Pride: Is it Still Really Necessary?

nicole lashombNicole Lashomb, TRT Editor-in-Chief
Photo: TRT Archives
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nicole lashomb

Nicole Lashomb, TRT Editor-in-Chief
Photo: TRT Archives

By: Nicole Lashomb/TRT Editor-in-Chief—

Pride. Is it really still necessary? This type of question has often surfaced during discussions around my dining room table. In liberal states—or commonwealths like Massachusetts—and particularly in cities like Boston, Provincetown and Northampton where the gay community is often found well integrated into society, one may think that Pride isn’t imperative anymore. I cannot think of a more flawed perspective.

According to the Southern Poverty Law Center, Massachusetts alone has 6 active and documented hate groups. Of these groups, at least 2 of them are LGBT-specific, not to mention the rest which tend to generalize hatred directed toward LGBT, racial and ethnic populations. Perhaps you’ve heard of some of them such as Mass Resistance or Scott Lively’s Abiding Truth Ministries. These hate groups are not concentrated in rural, under populated areas. They are in our own backyard, from the West to the East.  [pullquote]As long as there is hatred in this country and people’s lives are being taken, spiritually or physically, as a result of their gender identity or sexual orientation, those rainbow flags should always be blowing in the wind on Pride Day and every other day of the year.[/pullquote]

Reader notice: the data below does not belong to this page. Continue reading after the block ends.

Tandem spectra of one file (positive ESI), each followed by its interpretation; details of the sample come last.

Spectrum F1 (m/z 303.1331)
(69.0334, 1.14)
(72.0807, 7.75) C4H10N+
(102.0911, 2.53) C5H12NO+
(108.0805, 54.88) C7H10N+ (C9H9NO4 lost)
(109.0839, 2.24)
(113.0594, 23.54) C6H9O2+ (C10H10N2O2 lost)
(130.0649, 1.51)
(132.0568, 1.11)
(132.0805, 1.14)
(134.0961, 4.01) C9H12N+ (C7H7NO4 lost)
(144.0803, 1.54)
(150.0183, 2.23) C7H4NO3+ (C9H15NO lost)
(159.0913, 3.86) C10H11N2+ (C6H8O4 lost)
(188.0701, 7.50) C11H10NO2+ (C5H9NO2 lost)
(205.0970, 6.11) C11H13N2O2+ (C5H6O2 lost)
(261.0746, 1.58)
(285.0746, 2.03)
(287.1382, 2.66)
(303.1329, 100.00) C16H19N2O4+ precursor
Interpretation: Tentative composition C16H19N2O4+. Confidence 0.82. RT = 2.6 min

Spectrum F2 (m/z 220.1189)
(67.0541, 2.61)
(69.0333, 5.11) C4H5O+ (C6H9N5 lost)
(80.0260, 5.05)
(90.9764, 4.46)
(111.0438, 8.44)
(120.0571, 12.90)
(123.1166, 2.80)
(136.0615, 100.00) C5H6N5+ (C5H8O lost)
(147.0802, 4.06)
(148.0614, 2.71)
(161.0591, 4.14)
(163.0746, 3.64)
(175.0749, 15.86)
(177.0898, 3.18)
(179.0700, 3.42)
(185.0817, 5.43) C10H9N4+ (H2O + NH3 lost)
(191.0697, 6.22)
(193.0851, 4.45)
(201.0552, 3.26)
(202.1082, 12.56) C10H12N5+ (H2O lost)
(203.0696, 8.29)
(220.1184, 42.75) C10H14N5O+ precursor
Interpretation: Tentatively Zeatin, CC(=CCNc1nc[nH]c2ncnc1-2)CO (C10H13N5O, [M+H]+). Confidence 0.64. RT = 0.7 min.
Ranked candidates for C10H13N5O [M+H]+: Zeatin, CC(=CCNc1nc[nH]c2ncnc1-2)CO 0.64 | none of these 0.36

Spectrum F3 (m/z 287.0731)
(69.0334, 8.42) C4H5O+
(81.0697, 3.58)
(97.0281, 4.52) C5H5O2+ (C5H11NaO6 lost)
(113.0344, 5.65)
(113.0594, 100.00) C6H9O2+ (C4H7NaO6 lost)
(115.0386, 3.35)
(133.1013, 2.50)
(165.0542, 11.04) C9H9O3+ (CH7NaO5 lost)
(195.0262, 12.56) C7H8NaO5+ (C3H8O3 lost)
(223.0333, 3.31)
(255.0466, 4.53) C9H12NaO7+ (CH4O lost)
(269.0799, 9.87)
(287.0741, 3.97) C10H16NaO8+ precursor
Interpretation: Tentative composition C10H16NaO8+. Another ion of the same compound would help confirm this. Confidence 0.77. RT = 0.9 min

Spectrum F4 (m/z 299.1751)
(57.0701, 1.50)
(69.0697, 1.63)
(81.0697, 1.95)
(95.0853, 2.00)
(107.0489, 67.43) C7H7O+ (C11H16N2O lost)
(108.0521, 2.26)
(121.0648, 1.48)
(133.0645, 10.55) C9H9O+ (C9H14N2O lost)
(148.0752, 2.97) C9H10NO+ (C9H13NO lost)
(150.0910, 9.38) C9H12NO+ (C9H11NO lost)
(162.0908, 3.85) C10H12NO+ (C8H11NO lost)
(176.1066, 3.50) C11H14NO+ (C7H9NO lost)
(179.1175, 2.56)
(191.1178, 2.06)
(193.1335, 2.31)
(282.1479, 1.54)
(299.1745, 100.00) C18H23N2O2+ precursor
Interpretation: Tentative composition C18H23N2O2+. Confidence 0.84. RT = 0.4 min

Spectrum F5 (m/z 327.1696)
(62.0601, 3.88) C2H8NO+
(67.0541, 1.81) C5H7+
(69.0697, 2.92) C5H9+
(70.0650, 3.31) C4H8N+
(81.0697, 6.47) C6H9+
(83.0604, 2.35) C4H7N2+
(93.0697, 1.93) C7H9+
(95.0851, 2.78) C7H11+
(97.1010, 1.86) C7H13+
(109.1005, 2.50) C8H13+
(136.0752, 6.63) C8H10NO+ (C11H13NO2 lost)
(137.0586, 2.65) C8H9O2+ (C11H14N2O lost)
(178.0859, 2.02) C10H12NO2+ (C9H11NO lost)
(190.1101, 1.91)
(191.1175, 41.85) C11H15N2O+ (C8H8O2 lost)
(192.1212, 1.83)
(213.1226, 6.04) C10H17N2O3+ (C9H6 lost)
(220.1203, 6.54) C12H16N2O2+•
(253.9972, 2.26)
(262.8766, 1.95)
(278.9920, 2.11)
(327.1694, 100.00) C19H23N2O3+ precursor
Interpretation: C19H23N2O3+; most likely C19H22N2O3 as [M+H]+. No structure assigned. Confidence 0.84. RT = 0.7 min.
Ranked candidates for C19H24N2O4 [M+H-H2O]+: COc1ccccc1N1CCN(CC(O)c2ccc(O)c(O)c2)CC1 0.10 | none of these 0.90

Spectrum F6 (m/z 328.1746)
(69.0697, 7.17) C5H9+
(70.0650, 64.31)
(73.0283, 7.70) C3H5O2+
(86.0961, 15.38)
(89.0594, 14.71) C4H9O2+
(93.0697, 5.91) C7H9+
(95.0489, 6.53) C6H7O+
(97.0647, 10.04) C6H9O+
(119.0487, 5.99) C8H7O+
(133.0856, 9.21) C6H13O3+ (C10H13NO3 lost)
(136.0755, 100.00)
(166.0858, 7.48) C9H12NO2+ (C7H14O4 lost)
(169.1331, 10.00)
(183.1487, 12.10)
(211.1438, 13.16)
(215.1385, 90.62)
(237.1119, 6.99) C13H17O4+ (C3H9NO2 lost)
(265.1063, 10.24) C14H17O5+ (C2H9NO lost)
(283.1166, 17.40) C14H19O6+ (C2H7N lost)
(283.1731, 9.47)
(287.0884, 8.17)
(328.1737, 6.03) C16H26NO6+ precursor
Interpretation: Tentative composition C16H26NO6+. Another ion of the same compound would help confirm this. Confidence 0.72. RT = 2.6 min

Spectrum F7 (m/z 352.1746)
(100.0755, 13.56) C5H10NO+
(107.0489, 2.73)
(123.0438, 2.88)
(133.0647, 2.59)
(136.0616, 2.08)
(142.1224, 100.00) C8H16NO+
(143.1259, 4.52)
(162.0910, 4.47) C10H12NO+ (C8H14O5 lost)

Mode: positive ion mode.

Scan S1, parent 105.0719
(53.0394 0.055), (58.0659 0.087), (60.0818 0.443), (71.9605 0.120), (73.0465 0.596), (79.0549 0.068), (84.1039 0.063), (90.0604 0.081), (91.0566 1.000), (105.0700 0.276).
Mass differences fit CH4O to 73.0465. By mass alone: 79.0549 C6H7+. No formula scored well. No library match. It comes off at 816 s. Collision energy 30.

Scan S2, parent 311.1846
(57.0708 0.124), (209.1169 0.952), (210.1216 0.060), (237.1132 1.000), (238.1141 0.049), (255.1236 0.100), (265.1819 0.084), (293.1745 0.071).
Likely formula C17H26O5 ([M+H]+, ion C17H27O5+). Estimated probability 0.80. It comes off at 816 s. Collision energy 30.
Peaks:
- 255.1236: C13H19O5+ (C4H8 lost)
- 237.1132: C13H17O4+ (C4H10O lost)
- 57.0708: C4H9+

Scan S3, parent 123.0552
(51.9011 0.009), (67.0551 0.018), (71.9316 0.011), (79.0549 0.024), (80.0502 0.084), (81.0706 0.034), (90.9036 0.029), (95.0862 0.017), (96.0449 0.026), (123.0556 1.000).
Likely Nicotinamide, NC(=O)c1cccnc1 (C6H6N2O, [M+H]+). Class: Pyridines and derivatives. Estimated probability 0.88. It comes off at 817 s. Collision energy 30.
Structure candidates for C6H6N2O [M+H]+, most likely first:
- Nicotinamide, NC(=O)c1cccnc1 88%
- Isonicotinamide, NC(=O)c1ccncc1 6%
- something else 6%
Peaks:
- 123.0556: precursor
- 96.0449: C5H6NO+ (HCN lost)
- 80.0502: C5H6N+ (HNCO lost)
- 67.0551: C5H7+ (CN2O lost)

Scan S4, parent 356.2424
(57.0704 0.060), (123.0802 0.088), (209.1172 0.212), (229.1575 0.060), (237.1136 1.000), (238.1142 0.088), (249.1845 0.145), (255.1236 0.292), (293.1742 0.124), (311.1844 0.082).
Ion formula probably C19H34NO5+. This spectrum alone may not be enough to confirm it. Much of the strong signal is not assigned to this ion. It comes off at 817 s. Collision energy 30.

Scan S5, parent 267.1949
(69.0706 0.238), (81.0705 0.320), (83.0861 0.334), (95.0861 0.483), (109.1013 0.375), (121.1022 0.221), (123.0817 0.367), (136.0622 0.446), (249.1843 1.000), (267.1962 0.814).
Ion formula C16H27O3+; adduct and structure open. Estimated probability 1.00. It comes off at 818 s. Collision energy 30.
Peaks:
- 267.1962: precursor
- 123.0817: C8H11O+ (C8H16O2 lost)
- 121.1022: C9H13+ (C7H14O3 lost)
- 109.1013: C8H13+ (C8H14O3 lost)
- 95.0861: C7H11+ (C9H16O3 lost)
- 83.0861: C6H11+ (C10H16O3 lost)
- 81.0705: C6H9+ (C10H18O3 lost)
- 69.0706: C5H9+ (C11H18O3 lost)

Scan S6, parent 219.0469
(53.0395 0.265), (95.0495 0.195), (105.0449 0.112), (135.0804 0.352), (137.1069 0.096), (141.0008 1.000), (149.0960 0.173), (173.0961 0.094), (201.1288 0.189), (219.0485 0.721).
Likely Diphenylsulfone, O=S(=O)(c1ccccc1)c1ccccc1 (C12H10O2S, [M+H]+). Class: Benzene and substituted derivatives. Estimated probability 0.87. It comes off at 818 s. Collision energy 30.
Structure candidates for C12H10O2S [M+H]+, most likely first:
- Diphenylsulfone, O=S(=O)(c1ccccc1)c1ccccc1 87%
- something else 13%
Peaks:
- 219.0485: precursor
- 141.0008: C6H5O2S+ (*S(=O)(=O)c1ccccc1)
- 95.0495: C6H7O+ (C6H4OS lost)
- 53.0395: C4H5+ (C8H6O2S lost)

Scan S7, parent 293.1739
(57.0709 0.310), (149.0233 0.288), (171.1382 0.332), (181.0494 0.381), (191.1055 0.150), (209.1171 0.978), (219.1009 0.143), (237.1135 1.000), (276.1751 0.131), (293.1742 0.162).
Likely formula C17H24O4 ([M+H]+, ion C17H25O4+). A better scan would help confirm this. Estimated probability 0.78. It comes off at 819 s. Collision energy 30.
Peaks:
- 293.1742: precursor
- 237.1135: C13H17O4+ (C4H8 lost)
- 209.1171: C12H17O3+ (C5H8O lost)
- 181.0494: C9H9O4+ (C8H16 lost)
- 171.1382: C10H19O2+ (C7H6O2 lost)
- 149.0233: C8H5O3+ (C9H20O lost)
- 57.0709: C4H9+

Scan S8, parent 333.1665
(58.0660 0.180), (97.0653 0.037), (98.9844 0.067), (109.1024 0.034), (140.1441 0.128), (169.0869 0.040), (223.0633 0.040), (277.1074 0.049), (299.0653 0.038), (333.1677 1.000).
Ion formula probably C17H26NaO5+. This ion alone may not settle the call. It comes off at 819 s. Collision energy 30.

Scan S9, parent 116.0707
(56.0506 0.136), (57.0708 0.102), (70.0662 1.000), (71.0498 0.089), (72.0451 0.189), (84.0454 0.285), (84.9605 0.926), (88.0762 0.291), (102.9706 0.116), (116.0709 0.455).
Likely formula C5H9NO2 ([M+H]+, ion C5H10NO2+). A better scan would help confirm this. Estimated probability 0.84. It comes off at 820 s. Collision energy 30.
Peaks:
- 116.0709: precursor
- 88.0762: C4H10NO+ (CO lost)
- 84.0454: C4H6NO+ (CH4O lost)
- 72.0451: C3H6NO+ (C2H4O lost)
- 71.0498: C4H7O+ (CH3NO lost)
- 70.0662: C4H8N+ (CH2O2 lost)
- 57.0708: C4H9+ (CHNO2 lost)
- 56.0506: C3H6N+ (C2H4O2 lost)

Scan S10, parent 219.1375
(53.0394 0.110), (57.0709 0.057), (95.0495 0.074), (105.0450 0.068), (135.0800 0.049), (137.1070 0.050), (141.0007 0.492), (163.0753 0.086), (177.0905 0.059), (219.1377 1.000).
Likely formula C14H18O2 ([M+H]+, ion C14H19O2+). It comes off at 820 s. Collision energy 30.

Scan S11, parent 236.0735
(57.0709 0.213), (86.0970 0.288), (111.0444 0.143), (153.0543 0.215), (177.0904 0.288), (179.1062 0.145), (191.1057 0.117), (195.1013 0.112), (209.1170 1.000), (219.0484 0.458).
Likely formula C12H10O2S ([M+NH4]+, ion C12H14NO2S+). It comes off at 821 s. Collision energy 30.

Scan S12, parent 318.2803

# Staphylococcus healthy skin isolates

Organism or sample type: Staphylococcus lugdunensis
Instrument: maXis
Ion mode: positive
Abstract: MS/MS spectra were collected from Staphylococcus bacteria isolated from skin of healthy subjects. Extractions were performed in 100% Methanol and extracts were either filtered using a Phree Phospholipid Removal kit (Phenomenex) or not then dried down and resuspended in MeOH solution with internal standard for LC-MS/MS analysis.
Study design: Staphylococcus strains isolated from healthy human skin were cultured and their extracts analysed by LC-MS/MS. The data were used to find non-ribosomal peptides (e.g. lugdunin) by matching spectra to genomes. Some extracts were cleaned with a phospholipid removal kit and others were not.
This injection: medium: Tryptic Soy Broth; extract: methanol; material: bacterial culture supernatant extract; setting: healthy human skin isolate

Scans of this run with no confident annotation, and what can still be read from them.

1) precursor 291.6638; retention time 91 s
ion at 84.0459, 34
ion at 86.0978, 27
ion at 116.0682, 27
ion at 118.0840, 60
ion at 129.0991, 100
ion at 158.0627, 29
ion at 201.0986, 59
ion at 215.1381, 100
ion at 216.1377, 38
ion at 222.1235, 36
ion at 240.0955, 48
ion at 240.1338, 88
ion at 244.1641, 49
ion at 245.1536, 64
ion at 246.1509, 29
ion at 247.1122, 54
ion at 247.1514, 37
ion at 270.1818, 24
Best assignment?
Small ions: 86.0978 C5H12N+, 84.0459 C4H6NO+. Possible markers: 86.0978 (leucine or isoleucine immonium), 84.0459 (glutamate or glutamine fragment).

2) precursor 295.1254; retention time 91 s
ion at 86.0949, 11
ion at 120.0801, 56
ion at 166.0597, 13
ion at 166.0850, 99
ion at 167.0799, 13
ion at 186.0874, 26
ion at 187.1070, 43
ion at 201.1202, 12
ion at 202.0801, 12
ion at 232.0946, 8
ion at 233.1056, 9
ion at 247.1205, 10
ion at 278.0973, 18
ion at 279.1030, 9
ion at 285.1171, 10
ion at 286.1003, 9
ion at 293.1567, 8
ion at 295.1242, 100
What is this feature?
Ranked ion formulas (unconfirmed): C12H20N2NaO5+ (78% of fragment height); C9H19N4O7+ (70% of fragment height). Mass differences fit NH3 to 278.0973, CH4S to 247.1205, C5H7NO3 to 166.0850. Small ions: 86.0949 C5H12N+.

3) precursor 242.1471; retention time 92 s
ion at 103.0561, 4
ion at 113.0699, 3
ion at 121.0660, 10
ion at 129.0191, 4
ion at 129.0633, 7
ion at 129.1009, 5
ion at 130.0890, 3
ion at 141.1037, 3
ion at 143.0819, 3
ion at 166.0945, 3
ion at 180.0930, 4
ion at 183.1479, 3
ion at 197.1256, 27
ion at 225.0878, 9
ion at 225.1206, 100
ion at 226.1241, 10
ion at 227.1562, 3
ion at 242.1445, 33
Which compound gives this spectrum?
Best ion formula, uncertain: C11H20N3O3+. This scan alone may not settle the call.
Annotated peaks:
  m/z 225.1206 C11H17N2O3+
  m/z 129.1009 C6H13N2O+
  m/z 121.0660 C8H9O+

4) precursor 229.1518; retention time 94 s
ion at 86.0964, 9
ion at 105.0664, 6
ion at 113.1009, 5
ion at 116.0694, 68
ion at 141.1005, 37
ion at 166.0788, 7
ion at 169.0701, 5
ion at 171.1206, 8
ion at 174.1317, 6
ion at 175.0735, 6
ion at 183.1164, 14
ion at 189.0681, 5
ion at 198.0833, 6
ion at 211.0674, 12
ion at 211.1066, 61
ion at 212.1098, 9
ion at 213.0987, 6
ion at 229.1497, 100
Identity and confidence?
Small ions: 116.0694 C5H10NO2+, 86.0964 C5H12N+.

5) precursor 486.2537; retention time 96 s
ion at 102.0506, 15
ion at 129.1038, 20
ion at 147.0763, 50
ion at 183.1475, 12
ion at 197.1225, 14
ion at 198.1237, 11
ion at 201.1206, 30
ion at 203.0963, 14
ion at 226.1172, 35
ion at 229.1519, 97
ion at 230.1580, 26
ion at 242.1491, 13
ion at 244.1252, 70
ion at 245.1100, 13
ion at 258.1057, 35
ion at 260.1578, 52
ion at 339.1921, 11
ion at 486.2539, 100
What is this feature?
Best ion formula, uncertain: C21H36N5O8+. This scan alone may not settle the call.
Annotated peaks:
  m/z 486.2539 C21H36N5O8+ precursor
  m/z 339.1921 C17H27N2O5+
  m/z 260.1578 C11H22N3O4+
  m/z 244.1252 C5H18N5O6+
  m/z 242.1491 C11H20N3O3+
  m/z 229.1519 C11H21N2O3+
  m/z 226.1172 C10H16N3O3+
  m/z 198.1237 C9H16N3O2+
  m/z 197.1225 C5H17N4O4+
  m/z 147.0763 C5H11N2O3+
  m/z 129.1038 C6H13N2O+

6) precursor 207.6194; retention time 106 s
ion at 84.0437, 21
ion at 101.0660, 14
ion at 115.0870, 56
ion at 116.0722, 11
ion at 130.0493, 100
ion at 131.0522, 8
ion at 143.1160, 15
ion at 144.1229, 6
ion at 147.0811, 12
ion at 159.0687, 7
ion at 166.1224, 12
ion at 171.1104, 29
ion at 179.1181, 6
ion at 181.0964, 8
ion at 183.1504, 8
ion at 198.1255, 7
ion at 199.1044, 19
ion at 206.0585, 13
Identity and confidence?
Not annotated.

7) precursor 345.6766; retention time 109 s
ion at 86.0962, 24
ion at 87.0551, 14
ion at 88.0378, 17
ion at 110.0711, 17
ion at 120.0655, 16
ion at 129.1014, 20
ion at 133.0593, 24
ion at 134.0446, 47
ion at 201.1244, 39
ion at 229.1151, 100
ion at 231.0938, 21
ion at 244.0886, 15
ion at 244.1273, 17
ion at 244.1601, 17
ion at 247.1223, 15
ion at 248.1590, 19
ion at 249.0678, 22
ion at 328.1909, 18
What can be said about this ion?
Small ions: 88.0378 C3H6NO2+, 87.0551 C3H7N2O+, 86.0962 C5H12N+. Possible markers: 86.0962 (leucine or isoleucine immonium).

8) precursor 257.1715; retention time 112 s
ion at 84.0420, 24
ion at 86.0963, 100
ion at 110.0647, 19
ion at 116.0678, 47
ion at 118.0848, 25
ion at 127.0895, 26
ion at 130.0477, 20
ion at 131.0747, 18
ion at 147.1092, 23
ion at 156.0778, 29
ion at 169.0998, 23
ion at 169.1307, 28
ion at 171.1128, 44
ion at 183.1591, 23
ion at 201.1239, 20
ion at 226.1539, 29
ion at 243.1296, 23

It is undeniable that New Englanders tend to have it better sometimes—more than many other areas of the country—but Pride is not only about having it “better.” It is about eradicating homophobia, transphobia, sexism, racism and all other of the many -isms that apply to our community. It is about making it impossible for hate groups to terrorize others by dismounting their physical and financial support, which currently enables them to spread their vile bigotry. It is about being visible and proud, providing hope for those who may be struggling with their own sexuality or whose family has abandoned them due to who they are. It is about educating those around us about what it means to be LGBT. It is about mentoring youth and supporting their decisions to come out and providing health care options for those who may be HIV+ or who may need other services as well. It is about being a whole, vibrant and thriving community that is united in moving forward, together. As long as there is hatred in this country and people’s lives are being taken, spiritually or physically, as a result of their gender identity or sexual orientation, those rainbow flags should always be blowing in the wind on Pride Day and every other day of the year.

*Nicole Lashomb holds an MBA from Marylhurst University & a Bachelor’s from SUNY Potsdam. Contact her directly at her TRT e-mail: editor@therainbowtimesmass.com.